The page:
I heard from my students that last week the workload at school was atrocious. Not much college essay writing happened. I was lucky enough to work with a few students who pushed out first drafts of supplements that addressed questions related to origin, career path, issues of importance, something a roommate might want to know about you, and oh, the one about showing your intellectual vitality in 250 words or less. Sounds very serious, huh? But as a graduate professor once lovingly told me when she’d seen through all the effort in my writing to the subtle truth that I was trying to convey, “Sometimes, Naomi, things can be simple.” How right she was. Kinder then the acronym Keep It Simple Stupid (K.I.S.S.), and equally as true. It is much more work to conceal who we really are by trying to sound impressive than to show, from experience, who we really are. And it’s definitely more fun to read than an essay that tries to hard.
Seniors, don’t despair. With the smell of gravy and crisp turkey skin wafting into the halls of your home or apartment, the inclination may be to sleep as many hours as possible, play as much touch football on neighbors yards as weary parts will allow, watch as many movies as tired eyes can tolerate, or maybe just chill out with family– all honorable choices, and certainly well earned.
However, in addition to all of those things, consider taking a few moments to nestle into a couch, or find a sunny spot on a bench or lawn chair, and try to recall actual experiences and scenes from your life that relate to the questions being asked. Make a list. Describe one or two in vivid detail as you would a scene from a movie, or a news segment recently reported. To quote the ‘80s rock band Yes and their often parodied hit song Owner of a Lonely Heart: “Be yourself, give your free will a chance, you’ve got to work to succeed.”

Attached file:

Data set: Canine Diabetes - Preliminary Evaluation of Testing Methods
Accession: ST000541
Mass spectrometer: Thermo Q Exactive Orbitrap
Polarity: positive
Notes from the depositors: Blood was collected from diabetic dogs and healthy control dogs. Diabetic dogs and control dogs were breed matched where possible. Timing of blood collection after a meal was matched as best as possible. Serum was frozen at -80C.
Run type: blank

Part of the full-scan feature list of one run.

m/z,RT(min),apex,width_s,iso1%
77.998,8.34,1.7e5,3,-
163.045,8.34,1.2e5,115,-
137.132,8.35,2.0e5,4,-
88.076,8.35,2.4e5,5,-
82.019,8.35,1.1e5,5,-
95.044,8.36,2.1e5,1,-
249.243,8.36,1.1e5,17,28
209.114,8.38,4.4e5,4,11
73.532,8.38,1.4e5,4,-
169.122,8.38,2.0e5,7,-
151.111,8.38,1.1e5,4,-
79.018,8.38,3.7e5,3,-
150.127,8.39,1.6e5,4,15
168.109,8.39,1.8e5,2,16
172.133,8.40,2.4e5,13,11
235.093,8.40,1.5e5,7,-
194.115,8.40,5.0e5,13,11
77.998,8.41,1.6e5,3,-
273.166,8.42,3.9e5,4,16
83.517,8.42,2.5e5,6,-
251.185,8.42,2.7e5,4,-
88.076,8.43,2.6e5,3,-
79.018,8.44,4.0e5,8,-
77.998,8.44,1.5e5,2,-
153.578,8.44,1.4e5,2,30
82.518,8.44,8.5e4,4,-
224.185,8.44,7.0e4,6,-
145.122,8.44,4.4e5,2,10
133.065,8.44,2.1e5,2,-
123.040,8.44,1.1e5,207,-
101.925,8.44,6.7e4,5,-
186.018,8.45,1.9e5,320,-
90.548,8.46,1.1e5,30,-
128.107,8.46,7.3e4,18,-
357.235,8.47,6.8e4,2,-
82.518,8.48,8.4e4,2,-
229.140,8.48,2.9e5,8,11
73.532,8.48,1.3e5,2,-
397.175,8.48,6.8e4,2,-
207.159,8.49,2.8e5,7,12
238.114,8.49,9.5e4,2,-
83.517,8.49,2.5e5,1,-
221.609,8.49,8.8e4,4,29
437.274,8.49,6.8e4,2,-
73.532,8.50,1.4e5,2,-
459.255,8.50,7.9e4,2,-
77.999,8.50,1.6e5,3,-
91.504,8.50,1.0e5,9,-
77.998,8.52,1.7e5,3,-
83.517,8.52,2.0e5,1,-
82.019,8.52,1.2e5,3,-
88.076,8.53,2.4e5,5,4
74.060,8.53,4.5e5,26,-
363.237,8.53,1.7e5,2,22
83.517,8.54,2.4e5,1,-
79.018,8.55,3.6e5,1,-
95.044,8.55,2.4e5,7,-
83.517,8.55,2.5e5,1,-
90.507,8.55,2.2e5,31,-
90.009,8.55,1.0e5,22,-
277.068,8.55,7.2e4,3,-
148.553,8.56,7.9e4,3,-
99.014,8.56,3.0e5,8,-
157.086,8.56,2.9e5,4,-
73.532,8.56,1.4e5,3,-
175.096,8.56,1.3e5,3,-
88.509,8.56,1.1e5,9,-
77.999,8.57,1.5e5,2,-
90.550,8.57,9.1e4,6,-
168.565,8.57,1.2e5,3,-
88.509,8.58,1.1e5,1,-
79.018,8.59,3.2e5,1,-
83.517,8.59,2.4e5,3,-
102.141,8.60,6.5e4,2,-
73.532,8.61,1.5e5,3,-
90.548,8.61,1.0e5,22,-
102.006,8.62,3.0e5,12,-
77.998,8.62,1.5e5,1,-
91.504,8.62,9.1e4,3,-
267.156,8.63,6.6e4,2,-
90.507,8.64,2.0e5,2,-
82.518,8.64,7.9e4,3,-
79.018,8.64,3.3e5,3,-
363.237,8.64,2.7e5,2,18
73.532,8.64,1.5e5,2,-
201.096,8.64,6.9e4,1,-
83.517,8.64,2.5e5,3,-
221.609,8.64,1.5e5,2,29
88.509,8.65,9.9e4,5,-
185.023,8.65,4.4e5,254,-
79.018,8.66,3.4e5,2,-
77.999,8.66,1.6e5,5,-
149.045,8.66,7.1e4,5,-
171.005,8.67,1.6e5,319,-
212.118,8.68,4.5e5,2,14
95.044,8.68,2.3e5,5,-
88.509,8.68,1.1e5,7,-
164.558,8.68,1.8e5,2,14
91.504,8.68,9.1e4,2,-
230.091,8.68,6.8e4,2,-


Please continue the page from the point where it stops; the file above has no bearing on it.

So get to work this weekend, but don’t try too hard. Simplicity, honesty, detail, and levity will get you high marks from admissions readers who really only want to get to know what kind of kid might become part of their community. They also don’t want to be bored to death – so make it personal.
Must you eat a bag of pirate booty before bed every night? Is your favorite article of clothing the pastel sweater your grandma crocheted for you in kindergarten for picture day? Do you know a game that most people don’t know how to play? Is your favorite part of the day breakfast or going to the work, or something more obscure? Do you carry a lucky charm around with you? Did you have a moment with a relative that you hope to remember for the rest of your life? Let those details reveal something only you can tell, and you’ll be fine, and then you’ll be done.
Don’t run from your notebooks or dive into the apple pie or biscuits. Instead, take a deep breath and, to recall the Lonely Heart final verse, “just receive it.”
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